In our density of wood lab, we were interested in learning more about densities of wood, how to measure density, the difference between softwoods and hardwoods, and how density and strength are related. In this lab, we utilized 10 different samples of wood blocks. By measuring each sample’s Volume (Length x Width x Height) and mass, we were able to determine each sample’s density (Mass + Volume). The chart below describes our findings.
There will be a control group which will get soil from the wetland and well water. There will be three more groups. One getting inoculated soil and well water. A second getting inoculated soil and well water with 672 mg/L Ca(NO3)2 and 372 mg/L K2HPO4 as used by Picard (7). These additives are common fertilizers in an agricultural setting and dissolve easily in water. The third will get wetland soil and well water with 672 mg/L Ca(NO3)2 and 372 mg/L K2HPO4. Each group will be replicated 10 times to get comparative results.
The first step of the experiment is to make sure the crucible and cover are clean by washing them off with water. To dry the equipment place on the clay triangle and leave in the hottest part of the flame for 3 mins. Once time is up, allow the crucible to cool. Once cooled, measure the mass of the crucible with the scale. The next step would be to break the 10cm magnesium ribbon into small pieces, and place these pieces in the crucible. Find the mass of the crucible and the contents. Place the cover on the crucible and lay on the clay triangle. Heat the crucible and contents gently for 2 minutes. After this time is up, tilt the cover to provide and air opening. Tilt the cover using the crucible tongs. Now, heat the crucible and contents strongly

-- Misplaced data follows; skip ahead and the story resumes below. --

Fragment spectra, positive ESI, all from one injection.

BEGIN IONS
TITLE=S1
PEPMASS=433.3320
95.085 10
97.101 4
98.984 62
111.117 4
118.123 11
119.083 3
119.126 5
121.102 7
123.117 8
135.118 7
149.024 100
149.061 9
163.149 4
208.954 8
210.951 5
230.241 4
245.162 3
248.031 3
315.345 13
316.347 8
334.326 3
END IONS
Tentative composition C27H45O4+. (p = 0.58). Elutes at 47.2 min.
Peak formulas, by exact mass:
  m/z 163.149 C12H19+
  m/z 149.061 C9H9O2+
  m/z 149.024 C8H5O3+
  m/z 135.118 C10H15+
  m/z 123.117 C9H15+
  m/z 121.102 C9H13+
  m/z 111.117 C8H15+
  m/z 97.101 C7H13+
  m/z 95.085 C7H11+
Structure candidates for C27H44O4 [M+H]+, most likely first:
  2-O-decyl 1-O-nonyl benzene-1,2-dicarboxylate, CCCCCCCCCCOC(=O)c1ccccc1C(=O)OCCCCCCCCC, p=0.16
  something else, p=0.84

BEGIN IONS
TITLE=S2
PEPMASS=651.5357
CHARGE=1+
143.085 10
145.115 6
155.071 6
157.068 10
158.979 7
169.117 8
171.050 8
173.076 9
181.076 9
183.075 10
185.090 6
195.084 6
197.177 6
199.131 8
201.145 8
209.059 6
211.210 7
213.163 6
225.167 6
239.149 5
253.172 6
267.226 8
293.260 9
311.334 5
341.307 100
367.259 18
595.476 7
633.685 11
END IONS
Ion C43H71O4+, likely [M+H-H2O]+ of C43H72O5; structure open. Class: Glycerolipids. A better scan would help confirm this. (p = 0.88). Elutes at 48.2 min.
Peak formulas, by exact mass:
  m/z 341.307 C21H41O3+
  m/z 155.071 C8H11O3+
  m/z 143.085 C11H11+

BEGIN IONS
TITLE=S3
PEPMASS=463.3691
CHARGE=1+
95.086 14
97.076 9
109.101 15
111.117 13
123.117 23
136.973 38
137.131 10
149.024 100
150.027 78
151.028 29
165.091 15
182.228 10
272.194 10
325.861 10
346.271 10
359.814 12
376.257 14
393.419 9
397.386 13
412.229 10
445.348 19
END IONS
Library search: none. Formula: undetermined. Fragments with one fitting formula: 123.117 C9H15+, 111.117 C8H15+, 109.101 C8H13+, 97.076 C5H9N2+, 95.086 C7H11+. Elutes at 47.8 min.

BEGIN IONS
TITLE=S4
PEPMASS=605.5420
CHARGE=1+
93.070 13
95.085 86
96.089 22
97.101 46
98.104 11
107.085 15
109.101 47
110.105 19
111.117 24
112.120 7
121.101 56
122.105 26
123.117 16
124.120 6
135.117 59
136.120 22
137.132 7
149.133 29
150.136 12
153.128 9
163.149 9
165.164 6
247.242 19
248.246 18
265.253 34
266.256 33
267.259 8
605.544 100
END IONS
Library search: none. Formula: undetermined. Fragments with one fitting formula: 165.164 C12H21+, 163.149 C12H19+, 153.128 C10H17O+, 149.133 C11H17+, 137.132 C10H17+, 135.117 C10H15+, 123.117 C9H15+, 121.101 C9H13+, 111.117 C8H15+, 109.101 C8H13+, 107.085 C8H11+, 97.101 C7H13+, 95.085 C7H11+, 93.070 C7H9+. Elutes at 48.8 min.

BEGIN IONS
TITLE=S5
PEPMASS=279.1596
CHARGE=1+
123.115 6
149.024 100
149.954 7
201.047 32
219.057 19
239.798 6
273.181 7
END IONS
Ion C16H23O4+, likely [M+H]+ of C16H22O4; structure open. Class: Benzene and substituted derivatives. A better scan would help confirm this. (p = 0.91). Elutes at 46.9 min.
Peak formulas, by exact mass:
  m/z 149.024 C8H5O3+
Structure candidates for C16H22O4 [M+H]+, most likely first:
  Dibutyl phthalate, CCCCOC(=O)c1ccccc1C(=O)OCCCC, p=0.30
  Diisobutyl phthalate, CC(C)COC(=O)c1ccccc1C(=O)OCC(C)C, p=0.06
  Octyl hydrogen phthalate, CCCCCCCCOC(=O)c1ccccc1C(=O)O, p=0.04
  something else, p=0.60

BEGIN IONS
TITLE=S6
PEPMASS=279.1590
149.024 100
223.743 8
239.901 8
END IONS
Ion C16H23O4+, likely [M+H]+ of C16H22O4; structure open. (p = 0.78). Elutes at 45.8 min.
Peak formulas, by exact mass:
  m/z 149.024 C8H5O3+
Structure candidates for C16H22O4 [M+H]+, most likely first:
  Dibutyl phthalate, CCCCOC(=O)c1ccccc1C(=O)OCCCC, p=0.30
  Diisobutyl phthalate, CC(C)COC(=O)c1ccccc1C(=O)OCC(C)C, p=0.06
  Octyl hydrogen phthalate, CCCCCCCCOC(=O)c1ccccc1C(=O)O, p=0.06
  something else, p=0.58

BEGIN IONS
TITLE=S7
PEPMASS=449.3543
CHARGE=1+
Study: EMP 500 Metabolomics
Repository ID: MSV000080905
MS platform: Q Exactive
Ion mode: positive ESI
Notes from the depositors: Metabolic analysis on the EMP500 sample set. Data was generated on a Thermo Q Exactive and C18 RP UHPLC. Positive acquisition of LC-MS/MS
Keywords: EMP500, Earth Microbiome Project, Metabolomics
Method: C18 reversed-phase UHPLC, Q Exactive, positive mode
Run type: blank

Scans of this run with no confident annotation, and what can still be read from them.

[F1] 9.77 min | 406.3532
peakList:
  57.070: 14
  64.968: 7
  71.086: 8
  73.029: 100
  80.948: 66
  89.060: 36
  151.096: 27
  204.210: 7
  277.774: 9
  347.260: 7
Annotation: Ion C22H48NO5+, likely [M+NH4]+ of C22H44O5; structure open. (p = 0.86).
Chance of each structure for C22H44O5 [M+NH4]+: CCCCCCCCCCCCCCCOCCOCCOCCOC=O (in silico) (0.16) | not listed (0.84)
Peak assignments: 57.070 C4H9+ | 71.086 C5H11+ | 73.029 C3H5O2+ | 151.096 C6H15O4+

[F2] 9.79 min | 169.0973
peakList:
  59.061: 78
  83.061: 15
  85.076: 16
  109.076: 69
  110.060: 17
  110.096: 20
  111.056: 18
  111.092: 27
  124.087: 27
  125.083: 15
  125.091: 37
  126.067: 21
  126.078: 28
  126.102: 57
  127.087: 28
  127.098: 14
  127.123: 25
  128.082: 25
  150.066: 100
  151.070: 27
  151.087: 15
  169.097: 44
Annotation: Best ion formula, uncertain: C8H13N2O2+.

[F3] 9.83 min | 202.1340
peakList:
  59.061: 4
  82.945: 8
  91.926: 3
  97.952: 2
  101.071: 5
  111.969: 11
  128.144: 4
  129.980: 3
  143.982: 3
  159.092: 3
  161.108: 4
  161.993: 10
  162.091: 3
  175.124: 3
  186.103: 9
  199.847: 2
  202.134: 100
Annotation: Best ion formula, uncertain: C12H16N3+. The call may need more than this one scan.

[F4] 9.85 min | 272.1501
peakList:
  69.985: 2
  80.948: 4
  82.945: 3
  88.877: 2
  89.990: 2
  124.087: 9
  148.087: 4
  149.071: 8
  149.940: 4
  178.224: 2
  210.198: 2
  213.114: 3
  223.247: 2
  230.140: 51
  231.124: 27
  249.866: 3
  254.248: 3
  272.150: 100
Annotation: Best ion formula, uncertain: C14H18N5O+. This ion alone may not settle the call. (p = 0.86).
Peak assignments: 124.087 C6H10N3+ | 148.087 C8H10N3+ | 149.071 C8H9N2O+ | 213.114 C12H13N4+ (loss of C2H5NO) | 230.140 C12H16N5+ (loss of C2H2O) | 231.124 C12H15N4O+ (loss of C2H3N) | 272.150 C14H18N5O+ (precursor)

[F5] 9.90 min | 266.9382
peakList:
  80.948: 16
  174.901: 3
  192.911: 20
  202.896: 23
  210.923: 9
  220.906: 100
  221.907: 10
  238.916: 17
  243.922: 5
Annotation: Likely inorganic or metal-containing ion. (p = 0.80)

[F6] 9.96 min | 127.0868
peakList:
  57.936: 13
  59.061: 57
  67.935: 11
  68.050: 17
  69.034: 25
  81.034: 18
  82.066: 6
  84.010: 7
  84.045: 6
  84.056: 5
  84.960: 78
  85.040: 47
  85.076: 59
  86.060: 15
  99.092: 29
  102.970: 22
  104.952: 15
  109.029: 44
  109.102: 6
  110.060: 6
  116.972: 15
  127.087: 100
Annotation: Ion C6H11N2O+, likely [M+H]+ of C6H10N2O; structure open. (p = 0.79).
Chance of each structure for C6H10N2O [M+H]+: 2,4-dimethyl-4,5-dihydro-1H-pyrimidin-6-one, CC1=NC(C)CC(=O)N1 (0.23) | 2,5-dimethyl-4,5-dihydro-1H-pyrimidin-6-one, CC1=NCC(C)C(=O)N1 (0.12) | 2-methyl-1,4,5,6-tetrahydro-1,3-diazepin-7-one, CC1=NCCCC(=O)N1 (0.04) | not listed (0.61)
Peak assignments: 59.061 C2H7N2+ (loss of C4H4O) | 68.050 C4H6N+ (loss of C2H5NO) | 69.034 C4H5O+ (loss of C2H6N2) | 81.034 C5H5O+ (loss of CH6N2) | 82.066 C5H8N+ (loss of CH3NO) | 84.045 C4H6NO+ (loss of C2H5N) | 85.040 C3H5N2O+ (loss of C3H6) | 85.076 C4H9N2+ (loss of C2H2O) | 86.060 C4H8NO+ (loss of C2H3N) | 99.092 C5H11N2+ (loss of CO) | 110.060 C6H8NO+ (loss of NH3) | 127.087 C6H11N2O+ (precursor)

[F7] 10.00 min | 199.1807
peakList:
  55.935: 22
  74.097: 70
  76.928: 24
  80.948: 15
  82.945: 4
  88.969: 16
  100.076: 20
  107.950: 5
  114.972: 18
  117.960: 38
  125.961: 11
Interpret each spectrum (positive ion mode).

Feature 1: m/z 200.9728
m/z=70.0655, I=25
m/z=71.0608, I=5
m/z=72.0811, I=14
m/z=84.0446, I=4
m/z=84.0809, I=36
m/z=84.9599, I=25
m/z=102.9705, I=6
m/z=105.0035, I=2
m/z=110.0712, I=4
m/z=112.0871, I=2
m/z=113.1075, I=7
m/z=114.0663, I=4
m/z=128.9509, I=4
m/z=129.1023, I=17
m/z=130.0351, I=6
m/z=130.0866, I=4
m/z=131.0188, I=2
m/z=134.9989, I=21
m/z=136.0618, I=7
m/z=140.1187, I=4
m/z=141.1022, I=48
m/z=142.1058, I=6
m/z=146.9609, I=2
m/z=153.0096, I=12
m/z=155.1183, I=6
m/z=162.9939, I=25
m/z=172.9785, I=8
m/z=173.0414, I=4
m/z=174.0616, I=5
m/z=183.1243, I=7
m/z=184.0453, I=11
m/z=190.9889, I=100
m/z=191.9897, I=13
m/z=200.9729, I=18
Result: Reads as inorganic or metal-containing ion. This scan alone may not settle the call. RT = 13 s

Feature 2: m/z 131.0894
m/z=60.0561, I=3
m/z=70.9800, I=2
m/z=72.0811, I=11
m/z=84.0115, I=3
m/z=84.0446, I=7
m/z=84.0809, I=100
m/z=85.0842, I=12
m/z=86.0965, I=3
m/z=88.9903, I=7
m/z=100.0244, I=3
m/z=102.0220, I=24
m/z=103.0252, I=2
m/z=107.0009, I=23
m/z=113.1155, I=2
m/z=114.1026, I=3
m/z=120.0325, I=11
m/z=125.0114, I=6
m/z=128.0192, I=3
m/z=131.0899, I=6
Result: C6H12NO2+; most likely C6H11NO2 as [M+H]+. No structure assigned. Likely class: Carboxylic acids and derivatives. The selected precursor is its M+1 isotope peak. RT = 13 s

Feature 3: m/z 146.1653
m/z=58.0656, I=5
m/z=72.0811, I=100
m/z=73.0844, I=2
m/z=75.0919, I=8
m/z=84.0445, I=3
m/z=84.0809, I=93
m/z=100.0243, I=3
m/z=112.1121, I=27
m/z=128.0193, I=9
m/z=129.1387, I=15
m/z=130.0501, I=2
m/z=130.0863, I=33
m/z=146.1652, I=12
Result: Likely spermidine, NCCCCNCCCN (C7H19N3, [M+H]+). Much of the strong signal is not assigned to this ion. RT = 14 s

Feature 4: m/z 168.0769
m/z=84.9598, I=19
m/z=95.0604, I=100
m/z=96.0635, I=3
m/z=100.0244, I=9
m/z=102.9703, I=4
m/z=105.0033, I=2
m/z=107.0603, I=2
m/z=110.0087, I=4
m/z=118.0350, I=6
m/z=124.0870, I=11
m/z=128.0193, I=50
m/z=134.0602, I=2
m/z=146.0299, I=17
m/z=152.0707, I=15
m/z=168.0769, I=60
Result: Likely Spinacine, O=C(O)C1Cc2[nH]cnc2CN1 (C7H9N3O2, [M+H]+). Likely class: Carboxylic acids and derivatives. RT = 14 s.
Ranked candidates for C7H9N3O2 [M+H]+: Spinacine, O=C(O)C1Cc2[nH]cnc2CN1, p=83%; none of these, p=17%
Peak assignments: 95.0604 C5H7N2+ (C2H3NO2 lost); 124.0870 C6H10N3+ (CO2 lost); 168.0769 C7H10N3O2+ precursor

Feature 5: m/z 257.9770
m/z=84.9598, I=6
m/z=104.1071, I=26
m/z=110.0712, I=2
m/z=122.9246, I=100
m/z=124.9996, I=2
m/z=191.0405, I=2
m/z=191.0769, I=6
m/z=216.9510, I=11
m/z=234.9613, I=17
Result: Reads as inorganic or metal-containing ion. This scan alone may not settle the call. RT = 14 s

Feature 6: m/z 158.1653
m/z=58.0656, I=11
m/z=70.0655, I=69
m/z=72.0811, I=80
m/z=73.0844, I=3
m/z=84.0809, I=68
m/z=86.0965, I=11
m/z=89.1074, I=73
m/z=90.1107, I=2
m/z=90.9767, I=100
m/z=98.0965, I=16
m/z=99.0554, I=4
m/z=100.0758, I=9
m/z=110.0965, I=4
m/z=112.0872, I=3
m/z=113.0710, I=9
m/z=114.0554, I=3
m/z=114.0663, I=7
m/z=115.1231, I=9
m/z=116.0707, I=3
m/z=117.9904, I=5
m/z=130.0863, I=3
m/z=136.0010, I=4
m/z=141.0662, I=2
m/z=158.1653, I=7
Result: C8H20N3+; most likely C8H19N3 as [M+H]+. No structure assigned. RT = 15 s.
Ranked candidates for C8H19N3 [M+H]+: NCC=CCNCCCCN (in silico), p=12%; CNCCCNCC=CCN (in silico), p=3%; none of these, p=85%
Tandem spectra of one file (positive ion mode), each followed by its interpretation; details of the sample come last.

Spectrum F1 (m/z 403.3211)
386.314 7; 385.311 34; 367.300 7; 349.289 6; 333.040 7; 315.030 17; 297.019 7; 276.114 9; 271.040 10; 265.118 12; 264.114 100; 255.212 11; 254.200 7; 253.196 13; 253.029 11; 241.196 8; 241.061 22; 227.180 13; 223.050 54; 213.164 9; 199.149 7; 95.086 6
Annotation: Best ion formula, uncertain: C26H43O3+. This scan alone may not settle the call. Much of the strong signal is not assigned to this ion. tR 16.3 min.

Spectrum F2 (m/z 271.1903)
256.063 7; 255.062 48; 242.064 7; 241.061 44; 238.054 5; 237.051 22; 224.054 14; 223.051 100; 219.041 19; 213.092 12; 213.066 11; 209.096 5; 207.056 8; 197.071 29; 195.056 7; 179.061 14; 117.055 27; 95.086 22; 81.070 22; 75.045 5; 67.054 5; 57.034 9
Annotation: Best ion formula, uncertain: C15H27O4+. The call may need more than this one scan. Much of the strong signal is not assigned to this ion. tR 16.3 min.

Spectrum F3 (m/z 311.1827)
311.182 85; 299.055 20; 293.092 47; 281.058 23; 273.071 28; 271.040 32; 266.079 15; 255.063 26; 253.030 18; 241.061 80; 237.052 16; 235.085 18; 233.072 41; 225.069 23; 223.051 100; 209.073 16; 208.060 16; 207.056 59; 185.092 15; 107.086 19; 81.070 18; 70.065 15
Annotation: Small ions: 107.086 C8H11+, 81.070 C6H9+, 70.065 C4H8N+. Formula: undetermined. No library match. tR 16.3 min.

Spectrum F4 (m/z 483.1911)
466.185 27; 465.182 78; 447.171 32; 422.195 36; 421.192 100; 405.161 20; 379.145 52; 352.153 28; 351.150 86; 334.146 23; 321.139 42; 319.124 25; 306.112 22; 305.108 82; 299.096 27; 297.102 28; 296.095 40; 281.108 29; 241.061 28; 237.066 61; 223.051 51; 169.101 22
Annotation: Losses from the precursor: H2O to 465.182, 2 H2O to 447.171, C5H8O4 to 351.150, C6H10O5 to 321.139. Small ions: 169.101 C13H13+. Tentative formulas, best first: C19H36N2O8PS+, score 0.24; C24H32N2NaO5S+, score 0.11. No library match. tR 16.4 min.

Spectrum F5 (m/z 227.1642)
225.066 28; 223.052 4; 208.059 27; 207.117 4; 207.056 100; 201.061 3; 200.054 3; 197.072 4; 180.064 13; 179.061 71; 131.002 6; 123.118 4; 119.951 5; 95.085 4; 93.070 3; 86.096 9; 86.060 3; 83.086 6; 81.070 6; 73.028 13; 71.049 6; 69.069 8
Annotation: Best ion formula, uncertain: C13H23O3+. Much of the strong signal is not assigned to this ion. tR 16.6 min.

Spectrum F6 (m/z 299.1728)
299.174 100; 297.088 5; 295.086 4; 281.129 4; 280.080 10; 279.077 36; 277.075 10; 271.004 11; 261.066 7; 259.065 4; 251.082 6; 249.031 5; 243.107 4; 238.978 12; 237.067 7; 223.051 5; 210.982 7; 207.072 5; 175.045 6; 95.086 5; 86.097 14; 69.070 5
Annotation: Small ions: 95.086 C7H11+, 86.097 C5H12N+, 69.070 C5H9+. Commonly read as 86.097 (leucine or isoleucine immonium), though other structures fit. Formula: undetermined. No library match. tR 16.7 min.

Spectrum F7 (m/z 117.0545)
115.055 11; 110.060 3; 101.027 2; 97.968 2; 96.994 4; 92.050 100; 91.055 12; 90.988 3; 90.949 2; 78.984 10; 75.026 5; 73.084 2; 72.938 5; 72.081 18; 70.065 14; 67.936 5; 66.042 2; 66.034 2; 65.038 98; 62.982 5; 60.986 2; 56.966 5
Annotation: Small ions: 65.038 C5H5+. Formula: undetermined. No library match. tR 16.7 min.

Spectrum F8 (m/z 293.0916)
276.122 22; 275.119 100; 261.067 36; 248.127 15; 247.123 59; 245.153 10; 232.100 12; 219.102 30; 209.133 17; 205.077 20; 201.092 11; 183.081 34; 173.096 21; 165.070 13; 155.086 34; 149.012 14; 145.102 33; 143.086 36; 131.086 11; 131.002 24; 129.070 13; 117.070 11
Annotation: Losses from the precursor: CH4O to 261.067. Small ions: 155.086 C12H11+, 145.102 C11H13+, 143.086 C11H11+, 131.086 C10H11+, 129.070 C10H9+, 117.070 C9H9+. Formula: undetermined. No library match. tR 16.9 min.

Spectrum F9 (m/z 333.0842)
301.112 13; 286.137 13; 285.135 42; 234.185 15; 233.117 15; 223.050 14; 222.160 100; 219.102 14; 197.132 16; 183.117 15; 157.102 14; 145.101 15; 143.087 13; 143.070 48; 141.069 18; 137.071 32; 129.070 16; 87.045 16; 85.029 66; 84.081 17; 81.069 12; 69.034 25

The project objective is to determine the water retention capacity of different growing substrates and whether the substrate has an effect on the quality of runoff, under the climate conditions of Western Australia.
Soil compaction is one of the most important aspects behind many projects as it is the base of almost all structures and without a strong base failure will occur. It is known that most engineering properties improve as the density of the soil increases; also the greatest density for a given soil will occur at the optimum moisture content. This is the reason why accurate Proctor Tests are so important. Without them it would be impossible to know whether the soil on a
Beier & Rasmussen (2008) reported that addition of nutrients and water to the soil augmented the decomposition rates significantly. The clay vertosol affected the rate of decomposition due to a developed content of organic matter, as there are additional microbes in organic matter-rich soils as it is important for the daily living of microbes. As the black vertosol soil (clay soil) has a higher water holding capacity and higher CEC, it can hold onto nutrients easily which can increase the decomposition rates. Treatments involving amendments added to the soil resulted in higher